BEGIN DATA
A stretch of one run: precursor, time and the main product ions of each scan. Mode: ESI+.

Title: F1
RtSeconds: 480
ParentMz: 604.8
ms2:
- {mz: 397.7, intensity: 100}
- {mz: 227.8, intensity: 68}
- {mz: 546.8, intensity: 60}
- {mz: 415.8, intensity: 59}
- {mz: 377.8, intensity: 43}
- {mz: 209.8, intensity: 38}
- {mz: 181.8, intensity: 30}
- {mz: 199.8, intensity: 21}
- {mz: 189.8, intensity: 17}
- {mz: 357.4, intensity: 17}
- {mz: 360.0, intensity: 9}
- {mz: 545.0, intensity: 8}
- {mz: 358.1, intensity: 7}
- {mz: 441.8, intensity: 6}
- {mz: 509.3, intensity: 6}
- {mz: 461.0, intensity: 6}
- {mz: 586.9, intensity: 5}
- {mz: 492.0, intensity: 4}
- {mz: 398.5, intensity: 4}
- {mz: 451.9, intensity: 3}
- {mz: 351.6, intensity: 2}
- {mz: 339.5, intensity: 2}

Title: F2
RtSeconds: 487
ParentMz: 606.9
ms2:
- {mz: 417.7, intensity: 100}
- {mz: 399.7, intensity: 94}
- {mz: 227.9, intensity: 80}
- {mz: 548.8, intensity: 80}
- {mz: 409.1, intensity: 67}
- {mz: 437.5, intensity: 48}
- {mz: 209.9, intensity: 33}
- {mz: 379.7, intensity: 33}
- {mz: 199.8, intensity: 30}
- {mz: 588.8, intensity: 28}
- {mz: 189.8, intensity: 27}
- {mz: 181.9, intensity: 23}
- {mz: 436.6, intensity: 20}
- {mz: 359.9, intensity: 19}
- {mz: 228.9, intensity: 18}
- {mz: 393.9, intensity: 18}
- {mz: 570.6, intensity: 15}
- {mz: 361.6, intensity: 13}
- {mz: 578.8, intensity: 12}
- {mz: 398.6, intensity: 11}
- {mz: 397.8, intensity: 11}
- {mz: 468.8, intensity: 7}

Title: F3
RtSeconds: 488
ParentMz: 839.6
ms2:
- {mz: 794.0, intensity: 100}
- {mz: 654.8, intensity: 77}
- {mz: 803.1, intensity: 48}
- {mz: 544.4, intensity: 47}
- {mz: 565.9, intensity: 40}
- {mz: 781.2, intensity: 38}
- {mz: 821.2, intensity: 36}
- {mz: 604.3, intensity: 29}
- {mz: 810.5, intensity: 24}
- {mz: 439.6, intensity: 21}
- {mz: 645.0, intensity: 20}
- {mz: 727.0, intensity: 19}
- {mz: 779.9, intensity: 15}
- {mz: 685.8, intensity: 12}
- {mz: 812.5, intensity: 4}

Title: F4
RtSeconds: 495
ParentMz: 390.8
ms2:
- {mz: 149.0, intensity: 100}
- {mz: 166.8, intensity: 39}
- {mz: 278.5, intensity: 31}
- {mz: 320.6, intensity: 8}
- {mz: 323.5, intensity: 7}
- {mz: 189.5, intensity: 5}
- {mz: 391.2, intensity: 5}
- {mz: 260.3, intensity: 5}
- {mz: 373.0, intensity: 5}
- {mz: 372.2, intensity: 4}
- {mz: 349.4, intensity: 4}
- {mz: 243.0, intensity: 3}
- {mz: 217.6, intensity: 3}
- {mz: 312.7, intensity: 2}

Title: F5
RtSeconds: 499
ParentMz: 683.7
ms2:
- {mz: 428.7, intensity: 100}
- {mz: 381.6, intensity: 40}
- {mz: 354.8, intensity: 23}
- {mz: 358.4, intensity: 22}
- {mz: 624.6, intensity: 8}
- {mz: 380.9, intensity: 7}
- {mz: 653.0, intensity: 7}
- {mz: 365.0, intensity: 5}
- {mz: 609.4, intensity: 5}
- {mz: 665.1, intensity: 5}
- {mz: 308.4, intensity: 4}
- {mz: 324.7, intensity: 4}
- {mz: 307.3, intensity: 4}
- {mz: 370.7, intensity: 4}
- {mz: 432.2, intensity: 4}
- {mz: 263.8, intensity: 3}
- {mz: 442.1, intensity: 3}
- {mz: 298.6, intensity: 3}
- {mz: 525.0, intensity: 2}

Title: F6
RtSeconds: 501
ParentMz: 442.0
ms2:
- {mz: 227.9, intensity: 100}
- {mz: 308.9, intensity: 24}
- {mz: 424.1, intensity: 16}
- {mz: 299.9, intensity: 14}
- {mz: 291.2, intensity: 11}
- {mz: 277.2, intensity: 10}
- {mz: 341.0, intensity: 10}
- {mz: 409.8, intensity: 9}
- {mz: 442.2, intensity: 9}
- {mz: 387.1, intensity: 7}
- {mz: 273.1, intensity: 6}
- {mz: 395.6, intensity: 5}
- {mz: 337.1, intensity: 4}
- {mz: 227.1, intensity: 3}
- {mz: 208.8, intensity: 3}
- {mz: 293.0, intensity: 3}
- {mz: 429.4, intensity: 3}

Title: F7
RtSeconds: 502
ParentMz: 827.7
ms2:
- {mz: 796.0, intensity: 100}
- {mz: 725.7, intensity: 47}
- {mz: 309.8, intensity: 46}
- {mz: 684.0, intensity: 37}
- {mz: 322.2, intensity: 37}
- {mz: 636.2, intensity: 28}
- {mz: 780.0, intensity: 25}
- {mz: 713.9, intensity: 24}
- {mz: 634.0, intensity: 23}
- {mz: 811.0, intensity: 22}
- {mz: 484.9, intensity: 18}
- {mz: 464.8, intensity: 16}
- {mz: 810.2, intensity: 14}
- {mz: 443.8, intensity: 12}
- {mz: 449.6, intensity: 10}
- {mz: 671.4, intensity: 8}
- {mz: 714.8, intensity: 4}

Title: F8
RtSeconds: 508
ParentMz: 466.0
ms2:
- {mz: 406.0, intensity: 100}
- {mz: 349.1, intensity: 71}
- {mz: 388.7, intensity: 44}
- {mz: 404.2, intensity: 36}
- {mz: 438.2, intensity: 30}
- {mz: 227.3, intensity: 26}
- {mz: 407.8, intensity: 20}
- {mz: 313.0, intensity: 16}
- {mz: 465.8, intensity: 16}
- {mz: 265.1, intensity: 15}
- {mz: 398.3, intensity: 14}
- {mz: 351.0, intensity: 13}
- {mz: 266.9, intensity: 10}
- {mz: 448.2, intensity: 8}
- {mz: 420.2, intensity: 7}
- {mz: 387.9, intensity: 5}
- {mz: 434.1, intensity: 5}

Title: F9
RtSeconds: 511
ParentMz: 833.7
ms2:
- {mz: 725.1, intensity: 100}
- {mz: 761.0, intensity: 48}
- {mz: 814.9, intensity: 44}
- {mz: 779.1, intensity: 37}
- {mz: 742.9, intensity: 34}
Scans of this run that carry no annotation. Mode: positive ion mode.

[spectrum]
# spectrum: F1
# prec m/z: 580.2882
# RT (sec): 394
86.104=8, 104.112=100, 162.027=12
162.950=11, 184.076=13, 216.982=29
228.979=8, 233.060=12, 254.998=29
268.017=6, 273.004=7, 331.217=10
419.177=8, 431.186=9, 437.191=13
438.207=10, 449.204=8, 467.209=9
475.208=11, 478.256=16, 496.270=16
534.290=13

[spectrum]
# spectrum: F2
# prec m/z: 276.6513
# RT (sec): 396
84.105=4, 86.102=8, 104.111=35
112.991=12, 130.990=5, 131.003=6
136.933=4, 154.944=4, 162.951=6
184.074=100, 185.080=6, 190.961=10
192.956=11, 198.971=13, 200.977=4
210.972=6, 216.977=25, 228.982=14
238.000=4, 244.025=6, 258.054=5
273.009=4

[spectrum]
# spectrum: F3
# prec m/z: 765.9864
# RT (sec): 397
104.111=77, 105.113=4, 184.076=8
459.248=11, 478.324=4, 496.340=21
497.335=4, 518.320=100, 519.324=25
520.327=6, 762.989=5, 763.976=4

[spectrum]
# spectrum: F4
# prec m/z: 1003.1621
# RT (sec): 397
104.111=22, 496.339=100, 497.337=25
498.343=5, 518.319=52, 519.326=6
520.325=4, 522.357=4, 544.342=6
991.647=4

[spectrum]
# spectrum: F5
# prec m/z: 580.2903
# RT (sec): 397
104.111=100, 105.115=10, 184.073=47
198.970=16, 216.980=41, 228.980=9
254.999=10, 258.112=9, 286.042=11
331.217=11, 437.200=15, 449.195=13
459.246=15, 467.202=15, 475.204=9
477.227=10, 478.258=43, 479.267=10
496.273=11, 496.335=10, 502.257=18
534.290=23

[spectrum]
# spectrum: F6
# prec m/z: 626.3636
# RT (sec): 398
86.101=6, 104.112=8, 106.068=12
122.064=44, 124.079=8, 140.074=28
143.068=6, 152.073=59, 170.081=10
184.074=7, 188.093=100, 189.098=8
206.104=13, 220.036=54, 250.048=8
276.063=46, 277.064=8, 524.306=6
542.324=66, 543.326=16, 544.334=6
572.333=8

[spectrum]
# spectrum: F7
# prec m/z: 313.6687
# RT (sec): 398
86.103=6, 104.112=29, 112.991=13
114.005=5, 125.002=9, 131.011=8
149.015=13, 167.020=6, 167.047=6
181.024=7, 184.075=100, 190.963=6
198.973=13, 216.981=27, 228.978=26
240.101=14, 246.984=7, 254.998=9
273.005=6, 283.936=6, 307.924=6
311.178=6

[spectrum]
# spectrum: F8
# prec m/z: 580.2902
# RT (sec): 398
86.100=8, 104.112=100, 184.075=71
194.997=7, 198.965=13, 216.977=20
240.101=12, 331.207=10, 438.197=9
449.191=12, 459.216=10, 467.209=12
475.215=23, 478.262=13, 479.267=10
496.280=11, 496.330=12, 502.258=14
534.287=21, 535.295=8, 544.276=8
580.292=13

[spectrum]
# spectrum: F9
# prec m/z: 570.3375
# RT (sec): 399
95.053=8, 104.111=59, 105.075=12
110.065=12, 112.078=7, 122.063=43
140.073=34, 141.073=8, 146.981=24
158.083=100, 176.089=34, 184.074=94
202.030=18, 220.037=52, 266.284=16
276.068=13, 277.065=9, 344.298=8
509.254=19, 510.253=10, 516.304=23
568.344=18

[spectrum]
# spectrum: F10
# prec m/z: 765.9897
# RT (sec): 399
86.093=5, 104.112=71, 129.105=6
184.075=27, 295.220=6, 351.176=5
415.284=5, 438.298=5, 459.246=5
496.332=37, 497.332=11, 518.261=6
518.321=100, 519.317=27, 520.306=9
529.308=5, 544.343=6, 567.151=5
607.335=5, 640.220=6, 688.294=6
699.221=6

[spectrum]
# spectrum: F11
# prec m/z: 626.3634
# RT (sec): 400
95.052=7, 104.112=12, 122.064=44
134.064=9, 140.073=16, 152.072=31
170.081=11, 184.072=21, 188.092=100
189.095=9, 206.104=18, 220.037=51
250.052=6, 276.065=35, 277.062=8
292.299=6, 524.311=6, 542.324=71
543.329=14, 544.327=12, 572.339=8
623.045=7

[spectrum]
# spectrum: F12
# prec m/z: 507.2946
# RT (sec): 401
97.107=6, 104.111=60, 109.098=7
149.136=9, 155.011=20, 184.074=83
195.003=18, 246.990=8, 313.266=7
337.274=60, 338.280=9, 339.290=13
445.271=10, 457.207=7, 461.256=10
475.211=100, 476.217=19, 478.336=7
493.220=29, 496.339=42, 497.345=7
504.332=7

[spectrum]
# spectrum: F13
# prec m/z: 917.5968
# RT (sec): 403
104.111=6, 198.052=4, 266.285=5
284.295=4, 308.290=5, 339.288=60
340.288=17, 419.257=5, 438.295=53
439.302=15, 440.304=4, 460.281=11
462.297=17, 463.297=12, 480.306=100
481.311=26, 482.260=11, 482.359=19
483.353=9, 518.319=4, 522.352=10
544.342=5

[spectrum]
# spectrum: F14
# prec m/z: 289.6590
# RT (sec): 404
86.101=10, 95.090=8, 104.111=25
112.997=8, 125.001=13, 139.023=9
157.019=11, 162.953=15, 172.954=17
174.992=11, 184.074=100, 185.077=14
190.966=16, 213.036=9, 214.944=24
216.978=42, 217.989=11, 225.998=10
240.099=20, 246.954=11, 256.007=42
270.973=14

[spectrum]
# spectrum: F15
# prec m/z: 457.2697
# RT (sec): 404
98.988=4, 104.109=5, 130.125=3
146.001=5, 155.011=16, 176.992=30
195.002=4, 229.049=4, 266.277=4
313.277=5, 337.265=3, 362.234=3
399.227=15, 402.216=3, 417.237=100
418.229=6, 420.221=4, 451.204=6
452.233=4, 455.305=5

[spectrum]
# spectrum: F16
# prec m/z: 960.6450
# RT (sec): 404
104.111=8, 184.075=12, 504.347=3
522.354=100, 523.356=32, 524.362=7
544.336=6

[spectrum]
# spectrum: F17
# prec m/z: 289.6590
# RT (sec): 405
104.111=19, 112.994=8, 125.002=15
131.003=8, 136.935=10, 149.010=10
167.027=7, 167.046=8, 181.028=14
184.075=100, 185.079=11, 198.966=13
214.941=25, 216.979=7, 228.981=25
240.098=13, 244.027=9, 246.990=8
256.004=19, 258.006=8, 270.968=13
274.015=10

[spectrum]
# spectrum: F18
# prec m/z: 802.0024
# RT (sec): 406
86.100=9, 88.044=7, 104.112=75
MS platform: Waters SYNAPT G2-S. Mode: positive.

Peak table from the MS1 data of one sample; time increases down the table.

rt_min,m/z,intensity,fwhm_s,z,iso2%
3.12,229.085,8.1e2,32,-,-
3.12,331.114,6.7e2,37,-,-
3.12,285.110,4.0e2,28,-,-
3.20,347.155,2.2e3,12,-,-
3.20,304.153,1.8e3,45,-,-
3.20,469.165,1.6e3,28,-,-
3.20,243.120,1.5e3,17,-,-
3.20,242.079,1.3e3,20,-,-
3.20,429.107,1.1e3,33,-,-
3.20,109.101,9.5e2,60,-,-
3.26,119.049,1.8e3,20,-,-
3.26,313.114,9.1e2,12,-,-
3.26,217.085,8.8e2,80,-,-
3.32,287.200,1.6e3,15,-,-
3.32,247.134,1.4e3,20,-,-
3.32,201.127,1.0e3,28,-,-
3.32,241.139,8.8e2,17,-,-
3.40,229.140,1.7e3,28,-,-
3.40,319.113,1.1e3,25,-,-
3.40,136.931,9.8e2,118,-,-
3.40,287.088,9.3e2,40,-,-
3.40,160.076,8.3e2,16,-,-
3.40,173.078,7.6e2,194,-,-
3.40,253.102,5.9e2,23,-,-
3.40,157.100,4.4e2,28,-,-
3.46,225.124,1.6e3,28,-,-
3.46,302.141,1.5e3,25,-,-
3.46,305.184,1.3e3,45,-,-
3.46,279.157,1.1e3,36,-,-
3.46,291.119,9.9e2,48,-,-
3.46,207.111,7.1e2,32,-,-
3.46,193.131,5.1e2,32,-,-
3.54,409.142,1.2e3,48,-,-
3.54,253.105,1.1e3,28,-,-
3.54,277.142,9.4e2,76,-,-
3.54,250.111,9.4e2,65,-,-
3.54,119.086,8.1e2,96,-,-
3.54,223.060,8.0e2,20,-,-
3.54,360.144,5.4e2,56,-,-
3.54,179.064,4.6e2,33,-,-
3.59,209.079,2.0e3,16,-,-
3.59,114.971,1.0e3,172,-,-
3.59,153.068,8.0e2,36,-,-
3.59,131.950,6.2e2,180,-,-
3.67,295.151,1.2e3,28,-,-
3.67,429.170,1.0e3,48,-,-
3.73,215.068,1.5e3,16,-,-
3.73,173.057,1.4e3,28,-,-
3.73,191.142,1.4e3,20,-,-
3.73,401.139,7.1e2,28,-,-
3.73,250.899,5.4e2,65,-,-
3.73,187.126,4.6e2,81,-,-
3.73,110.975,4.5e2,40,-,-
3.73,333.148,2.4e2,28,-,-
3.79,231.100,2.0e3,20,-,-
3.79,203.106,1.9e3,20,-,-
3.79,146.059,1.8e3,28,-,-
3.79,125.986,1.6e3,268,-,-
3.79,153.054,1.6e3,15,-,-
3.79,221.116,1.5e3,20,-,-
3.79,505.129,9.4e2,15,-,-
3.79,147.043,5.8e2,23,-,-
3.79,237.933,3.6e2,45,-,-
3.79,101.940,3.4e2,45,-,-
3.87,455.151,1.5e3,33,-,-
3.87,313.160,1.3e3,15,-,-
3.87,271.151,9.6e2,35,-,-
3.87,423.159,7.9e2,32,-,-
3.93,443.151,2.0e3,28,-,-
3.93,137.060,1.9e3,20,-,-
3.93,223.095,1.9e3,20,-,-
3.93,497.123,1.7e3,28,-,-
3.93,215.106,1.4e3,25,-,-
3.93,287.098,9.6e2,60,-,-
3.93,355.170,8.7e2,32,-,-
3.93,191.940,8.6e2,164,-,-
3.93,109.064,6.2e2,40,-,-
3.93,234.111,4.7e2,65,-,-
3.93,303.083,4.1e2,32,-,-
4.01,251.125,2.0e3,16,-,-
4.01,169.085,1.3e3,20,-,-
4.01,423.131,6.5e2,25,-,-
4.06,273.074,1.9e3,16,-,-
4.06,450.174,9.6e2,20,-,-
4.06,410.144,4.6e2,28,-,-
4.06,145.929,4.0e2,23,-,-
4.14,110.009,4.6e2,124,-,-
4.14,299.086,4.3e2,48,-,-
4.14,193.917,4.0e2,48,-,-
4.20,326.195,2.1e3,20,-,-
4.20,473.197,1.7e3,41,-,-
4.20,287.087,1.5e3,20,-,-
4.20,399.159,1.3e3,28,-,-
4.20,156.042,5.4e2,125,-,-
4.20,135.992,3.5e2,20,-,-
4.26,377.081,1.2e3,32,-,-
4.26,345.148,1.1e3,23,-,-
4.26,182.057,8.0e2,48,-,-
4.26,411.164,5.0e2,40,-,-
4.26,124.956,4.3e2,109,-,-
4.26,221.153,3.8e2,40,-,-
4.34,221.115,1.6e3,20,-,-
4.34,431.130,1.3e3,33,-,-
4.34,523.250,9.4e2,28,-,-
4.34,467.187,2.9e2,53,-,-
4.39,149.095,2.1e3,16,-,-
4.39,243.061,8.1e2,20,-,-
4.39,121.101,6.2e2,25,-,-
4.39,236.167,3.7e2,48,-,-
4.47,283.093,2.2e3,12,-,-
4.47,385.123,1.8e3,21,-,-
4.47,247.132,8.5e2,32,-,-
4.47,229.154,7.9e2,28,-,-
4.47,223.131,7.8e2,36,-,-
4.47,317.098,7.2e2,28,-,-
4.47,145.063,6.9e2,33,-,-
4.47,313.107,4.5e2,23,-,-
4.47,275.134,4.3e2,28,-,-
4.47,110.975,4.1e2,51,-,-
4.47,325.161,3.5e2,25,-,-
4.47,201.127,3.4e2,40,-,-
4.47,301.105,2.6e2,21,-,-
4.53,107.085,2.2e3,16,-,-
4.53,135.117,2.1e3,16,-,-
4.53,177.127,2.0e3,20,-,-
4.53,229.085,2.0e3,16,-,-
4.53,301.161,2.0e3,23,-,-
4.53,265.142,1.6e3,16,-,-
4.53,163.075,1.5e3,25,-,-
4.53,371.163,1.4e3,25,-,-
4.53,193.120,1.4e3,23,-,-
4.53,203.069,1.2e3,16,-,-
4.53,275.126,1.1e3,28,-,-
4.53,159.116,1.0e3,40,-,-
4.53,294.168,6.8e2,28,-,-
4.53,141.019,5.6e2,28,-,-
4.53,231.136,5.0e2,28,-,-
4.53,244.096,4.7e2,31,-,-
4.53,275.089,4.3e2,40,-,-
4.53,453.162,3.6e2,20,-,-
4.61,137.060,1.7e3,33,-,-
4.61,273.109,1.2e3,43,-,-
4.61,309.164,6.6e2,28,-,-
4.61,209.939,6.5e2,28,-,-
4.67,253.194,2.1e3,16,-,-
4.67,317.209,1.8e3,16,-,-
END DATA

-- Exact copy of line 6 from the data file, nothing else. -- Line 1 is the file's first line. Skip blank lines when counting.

- {mz: 397.7, intensity: 100}